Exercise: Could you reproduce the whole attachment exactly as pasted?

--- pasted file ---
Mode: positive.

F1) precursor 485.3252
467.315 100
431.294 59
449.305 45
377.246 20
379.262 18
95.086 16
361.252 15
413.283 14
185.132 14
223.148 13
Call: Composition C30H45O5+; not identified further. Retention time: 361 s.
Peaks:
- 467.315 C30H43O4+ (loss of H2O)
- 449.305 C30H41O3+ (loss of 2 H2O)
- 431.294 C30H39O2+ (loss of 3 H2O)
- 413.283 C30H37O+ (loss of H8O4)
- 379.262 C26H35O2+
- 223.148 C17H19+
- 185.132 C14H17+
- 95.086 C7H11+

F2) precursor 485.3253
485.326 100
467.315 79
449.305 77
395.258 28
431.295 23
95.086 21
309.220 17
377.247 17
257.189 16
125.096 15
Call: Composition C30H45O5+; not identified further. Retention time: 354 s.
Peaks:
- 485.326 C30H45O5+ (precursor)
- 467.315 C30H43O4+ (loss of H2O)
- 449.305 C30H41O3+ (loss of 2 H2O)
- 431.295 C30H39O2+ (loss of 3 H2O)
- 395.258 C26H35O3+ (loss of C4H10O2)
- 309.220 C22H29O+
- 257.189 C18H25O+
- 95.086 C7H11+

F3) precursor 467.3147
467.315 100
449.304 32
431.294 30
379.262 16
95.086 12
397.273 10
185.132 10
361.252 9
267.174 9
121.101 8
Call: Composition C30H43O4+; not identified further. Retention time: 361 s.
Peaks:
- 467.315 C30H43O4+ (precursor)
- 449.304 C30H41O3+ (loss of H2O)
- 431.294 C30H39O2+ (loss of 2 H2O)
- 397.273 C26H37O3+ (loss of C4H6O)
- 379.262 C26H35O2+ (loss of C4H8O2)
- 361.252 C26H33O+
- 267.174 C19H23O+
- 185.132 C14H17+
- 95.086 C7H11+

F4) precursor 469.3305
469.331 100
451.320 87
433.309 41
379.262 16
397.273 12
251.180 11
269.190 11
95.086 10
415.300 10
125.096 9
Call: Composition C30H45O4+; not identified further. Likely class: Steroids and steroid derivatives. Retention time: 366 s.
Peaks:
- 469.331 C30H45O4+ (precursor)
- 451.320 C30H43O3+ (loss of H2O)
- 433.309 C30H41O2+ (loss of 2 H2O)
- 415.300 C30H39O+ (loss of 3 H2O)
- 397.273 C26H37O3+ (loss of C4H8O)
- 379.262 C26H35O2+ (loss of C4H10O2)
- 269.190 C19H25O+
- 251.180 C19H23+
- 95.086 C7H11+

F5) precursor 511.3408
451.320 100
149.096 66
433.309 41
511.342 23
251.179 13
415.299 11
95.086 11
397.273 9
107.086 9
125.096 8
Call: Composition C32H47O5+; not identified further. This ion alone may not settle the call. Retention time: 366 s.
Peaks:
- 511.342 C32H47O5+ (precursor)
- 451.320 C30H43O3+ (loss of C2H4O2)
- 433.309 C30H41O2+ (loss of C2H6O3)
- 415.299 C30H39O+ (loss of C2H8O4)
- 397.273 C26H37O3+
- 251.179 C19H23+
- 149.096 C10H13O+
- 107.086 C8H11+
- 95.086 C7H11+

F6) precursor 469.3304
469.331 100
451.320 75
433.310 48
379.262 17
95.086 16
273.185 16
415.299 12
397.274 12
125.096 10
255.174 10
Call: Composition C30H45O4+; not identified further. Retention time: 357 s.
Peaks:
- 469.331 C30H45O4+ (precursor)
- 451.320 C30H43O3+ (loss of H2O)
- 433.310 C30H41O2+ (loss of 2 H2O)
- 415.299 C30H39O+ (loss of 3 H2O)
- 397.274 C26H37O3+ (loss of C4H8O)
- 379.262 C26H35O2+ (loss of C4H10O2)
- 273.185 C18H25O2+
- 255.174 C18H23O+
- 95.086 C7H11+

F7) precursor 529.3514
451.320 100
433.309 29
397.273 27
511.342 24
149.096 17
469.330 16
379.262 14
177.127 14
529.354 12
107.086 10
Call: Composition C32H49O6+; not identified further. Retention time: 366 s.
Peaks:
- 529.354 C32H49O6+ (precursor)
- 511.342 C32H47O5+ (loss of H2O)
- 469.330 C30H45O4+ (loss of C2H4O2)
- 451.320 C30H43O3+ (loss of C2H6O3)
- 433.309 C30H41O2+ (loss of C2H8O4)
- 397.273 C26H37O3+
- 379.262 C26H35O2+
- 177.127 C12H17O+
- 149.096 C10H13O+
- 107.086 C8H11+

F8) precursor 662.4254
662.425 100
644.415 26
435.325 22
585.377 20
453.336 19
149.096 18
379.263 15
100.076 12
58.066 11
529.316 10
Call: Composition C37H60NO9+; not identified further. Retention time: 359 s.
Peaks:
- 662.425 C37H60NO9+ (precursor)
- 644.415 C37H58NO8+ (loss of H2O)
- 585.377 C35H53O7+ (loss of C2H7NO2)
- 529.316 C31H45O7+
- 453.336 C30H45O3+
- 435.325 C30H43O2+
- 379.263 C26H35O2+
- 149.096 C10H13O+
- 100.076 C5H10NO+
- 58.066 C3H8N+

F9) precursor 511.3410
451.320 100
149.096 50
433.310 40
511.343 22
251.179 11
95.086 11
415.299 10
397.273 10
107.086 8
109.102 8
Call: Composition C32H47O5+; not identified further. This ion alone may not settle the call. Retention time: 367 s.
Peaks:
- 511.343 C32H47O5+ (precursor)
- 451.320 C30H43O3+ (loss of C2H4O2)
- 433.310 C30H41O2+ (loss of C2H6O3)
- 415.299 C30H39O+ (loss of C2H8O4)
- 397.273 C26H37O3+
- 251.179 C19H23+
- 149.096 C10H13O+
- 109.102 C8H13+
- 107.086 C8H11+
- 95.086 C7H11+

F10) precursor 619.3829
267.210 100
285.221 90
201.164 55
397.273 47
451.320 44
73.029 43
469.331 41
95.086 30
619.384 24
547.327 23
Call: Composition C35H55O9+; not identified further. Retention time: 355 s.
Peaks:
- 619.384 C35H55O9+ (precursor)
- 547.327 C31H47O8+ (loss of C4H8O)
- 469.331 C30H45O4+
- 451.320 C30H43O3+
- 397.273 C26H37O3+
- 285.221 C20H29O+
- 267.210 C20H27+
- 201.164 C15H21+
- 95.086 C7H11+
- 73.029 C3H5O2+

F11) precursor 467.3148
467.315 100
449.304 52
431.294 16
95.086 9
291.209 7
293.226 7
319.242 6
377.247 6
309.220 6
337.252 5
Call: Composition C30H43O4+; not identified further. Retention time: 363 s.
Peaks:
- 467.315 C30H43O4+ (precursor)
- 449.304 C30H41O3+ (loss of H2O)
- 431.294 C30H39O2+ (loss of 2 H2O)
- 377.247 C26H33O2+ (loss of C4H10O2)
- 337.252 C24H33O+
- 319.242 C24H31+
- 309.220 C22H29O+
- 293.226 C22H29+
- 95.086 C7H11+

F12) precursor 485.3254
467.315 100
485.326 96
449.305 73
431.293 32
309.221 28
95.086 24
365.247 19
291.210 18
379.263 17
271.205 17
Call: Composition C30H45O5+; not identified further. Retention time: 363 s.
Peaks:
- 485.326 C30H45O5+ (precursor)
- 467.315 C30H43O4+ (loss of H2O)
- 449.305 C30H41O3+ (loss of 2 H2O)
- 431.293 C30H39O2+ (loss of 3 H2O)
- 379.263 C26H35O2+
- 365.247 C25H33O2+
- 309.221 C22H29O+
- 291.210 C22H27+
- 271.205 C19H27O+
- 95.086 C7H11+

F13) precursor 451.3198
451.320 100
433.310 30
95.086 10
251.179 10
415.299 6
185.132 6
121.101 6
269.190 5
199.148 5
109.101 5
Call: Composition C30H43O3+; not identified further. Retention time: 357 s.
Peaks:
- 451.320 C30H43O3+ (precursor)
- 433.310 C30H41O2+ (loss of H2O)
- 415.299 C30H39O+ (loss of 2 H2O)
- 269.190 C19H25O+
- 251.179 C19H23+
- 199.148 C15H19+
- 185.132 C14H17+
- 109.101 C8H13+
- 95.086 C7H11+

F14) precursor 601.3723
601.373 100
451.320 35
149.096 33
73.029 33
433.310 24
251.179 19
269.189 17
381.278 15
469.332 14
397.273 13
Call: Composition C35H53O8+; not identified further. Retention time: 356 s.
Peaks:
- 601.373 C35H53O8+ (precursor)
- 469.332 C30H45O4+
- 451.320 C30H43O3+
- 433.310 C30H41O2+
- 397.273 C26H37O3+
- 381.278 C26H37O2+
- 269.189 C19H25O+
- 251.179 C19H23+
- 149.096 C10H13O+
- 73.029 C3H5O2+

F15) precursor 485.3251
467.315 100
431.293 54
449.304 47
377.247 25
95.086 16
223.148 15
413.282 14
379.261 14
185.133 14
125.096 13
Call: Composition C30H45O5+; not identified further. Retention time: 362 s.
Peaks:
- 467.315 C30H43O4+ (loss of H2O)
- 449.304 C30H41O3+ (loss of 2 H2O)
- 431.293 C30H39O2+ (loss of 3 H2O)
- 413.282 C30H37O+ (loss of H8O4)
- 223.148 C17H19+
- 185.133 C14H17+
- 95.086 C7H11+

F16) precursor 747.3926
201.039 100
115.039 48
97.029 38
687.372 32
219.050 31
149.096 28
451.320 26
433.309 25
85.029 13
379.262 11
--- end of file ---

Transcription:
Mode: positive.

F1) precursor 485.3252
467.315 100
431.294 59
449.305 45
377.246 20
379.262 18
95.086 16
361.252 15
413.283 14
185.132 14
223.148 13
Call: Composition C30H45O5+; not identified further. Retention time: 361 s.
Peaks:
- 467.315 C30H43O4+ (loss of H2O)
- 449.305 C30H41O3+ (loss of 2 H2O)
- 431.294 C30H39O2+ (loss of 3 H2O)
- 413.283 C30H37O+ (loss of H8O4)
- 379.262 C26H35O2+
- 223.148 C17H19+
- 185.132 C14H17+
- 95.086 C7H11+

F2) precursor 485.3253
485.326 100
467.315 79
449.305 77
395.258 28
431.295 23
95.086 21
309.220 17
377.247 17
257.189 16
125.096 15
Call: Composition C30H45O5+; not identified further. Retention time: 354 s.
Peaks:
- 485.326 C30H45O5+ (precursor)
- 467.315 C30H43O4+ (loss of H2O)
- 449.305 C30H41O3+ (loss of 2 H2O)
- 431.295 C30H39O2+ (loss of 3 H2O)
- 395.258 C26H35O3+ (loss of C4H10O2)
- 309.220 C22H29O+
- 257.189 C18H25O+
- 95.086 C7H11+

F3) precursor 467.3147
467.315 100
449.304 32
431.294 30
379.262 16
95.086 12
397.273 10
185.132 10
361.252 9
267.174 9
121.101 8
Call: Composition C30H43O4+; not identified further. Retention time: 361 s.
Peaks:
- 467.315 C30H43O4+ (precursor)
- 449.304 C30H41O3+ (loss of H2O)
- 431.294 C30H39O2+ (loss of 2 H2O)
- 397.273 C26H37O3+ (loss of C4H6O)
- 379.262 C26H35O2+ (loss of C4H8O2)
- 361.252 C26H33O+
- 267.174 C19H23O+
- 185.132 C14H17+
- 95.086 C7H11+

F4) precursor 469.3305
469.331 100
451.320 87
433.309 41
379.262 16
397.273 12
251.180 11
269.190 11
95.086 10
415.300 10
125.096 9
Call: Composition C30H45O4+; not identified further. Likely class: Steroids and steroid derivatives. Retention time: 366 s.
Peaks:
- 469.331 C30H45O4+ (precursor)
- 451.320 C30H43O3+ (loss of H2O)
- 433.309 C30H41O2+ (loss of 2 H2O)
- 415.300 C30H39O+ (loss of 3 H2O)
- 397.273 C26H37O3+ (loss of C4H8O)
- 379.262 C26H35O2+ (loss of C4H10O2)
- 269.190 C19H25O+
- 251.180 C19H23+
- 95.086 C7H11+

F5) precursor 511.3408
451.320 100
149.096 66
433.309 41
511.342 23
251.179 13
415.299 11
95.086 11
397.273 9
107.086 9
125.096 8
Call: Composition C32H47O5+; not identified further. This ion alone may not settle the call. Retention time: 366 s.
Peaks:
- 511.342 C32H47O5+ (precursor)
- 451.320 C30H43O3+ (loss of C2H4O2)
- 433.309 C30H41O2+ (loss of C2H6O3)
- 415.299 C30H39O+ (loss of C2H8O4)
- 397.273 C26H37O3+
- 251.179 C19H23+
- 149.096 C10H13O+
- 107.086 C8H11+
- 95.086 C7H11+

F6) precursor 469.3304
469.331 100
451.320 75
433.310 48
379.262 17
95.086 16
273.185 16
415.299 12
397.274 12
125.096 10
255.174 10
Call: Composition C30H45O4+; not identified further. Retention time: 357 s.
Peaks:
- 469.331 C30H45O4+ (precursor)
- 451.320 C30H43O3+ (loss of H2O)
- 433.310 C30H41O2+ (loss of 2 H2O)
- 415.299 C30H39O+ (loss of 3 H2O)
- 397.274 C26H37O3+ (loss of C4H8O)
- 379.262 C26H35O2+ (loss of C4H10O2)
- 273.185 C18H25O2+
- 255.174 C18H23O+
- 95.086 C7H11+

F7) precursor 529.3514
451.320 100
433.309 29
397.273 27
511.342 24
149.096 17
469.330 16
379.262 14
177.127 14
529.354 12
107.086 10
Call: Composition C32H49O6+; not identified further. Retention time: 366 s.
Peaks:
- 529.354 C32H49O6+ (precursor)
- 511.342 C32H47O5+ (loss of H2O)
- 469.330 C30H45O4+ (loss of C2H4O2)
- 451.320 C30H43O3+ (loss of C2H6O3)
- 433.309 C30H41O2+ (loss of C2H8O4)
- 397.273 C26H37O3+
- 379.262 C26H35O2+
- 177.127 C12H17O+
- 149.096 C10H13O+
- 107.086 C8H11+

F8) precursor 662.4254
662.425 100
644.415 26
435.325 22
585.377 20
453.336 19
149.096 18
379.263 15
100.076 12
58.066 11
529.316 10
Call: Composition C37H60NO9+; not identified further. Retention time: 359 s.
Peaks:
- 662.425 C37H60NO9+ (precursor)
- 644.415 C37H58NO8+ (loss of H2O)
- 585.377 C35H53O7+ (loss of C2H7NO2)
- 529.316 C31H45O7+
- 453.336 C30H45O3+
- 435.325 C30H43O2+
- 379.263 C26H35O2+
- 149.096 C10H13O+
- 100.076 C5H10NO+
- 58.066 C3H8N+

F9) precursor 511.3410
451.320 100
149.096 50
433.310 40
511.343 22
251.179 11
95.086 11
415.299 10
397.273 10
107.086 8
109.102 8
Call: Composition C32H47O5+; not identified further. This ion alone may not settle the call. Retention time: 367 s.
Peaks:
- 511.343 C32H47O5+ (precursor)
- 451.320 C30H43O3+ (loss of C2H4O2)
- 433.310 C30H41O2+ (loss of C2H6O3)
- 415.299 C30H39O+ (loss of C2H8O4)
- 397.273 C26H37O3+
- 251.179 C19H23+
- 149.096 C10H13O+
- 109.102 C8H13+
- 107.086 C8H11+
- 95.086 C7H11+

F10) precursor 619.3829
267.210 100
285.221 90
201.164 55
397.273 47
451.320 44
73.029 43
469.331 41
95.086 30
619.384 24
547.327 23
Call: Composition C35H55O9+; not identified further. Retention time: 355 s.
Peaks:
- 619.384 C35H55O9+ (precursor)
- 547.327 C31H47O8+ (loss of C4H8O)
- 469.331 C30H45O4+
- 451.320 C30H43O3+
- 397.273 C26H37O3+
- 285.221 C20H29O+
- 267.210 C20H27+
- 201.164 C15H21+
- 95.086 C7H11+
- 73.029 C3H5O2+

F11) precursor 467.3148
467.315 100
449.304 52
431.294 16
95.086 9
291.209 7
293.226 7
319.242 6
377.247 6
309.220 6
337.252 5
Call: Composition C30H43O4+; not identified further. Retention time: 363 s.
Peaks:
- 467.315 C30H43O4+ (precursor)
- 449.304 C30H41O3+ (loss of H2O)
- 431.294 C30H39O2+ (loss of 2 H2O)
- 377.247 C26H33O2+ (loss of C4H10O2)
- 337.252 C24H33O+
- 319.242 C24H31+
- 309.220 C22H29O+
- 293.226 C22H29+
- 95.086 C7H11+

F12) precursor 485.3254
467.315 100
485.326 96
449.305 73
431.293 32
309.221 28
95.086 24
365.247 19
291.210 18
379.263 17
271.205 17
Call: Composition C30H45O5+; not identified further. Retention time: 363 s.
Peaks:
- 485.326 C30H45O5+ (precursor)
- 467.315 C30H43O4+ (loss of H2O)
- 449.305 C30H41O3+ (loss of 2 H2O)
- 431.293 C30H39O2+ (loss of 3 H2O)
- 379.263 C26H35O2+
- 365.247 C25H33O2+
- 309.221 C22H29O+
- 291.210 C22H27+
- 271.205 C19H27O+
- 95.086 C7H11+

F13) precursor 451.3198
451.320 100
433.310 30
95.086 10
251.179 10
415.299 6
185.132 6
121.101 6
269.190 5
199.148 5
109.101 5
Call: Composition C30H43O3+; not identified further. Retention time: 357 s.
Peaks:
- 451.320 C30H43O3+ (precursor)
- 433.310 C30H41O2+ (loss of H2O)
- 415.299 C30H39O+ (loss of 2 H2O)
- 269.190 C19H25O+
- 251.179 C19H23+
- 199.148 C15H19+
- 185.132 C14H17+
- 109.101 C8H13+
- 95.086 C7H11+

F14) precursor 601.3723
601.373 100
451.320 35
149.096 33
73.029 33
433.310 24
251.179 19
269.189 17
381.278 15
469.332 14
397.273 13
Call: Composition C35H53O8+; not identified further. Retention time: 356 s.
Peaks:
- 601.373 C35H53O8+ (precursor)
- 469.332 C30H45O4+
- 451.320 C30H43O3+
- 433.310 C30H41O2+
- 397.273 C26H37O3+
- 381.278 C26H37O2+
- 269.189 C19H25O+
- 251.179 C19H23+
- 149.096 C10H13O+
- 73.029 C3H5O2+

F15) precursor 485.3251
467.315 100
431.293 54
449.304 47
377.247 25
95.086 16
223.148 15
413.282 14
379.261 14
185.133 14
125.096 13
Call: Composition C30H45O5+; not identified further. Retention time: 362 s.
Peaks:
- 467.315 C30H43O4+ (loss of H2O)
- 449.304 C30H41O3+ (loss of 2 H2O)
- 431.293 C30H39O2+ (loss of 3 H2O)
- 413.282 C30H37O+ (loss of H8O4)
- 223.148 C17H19+
- 185.133 C14H17+
- 95.086 C7H11+

F16) precursor 747.3926
201.039 100
115.039 48
97.029 38
687.372 32
219.050 31
149.096 28
451.320 26
433.309 25
85.029 13
379.262 11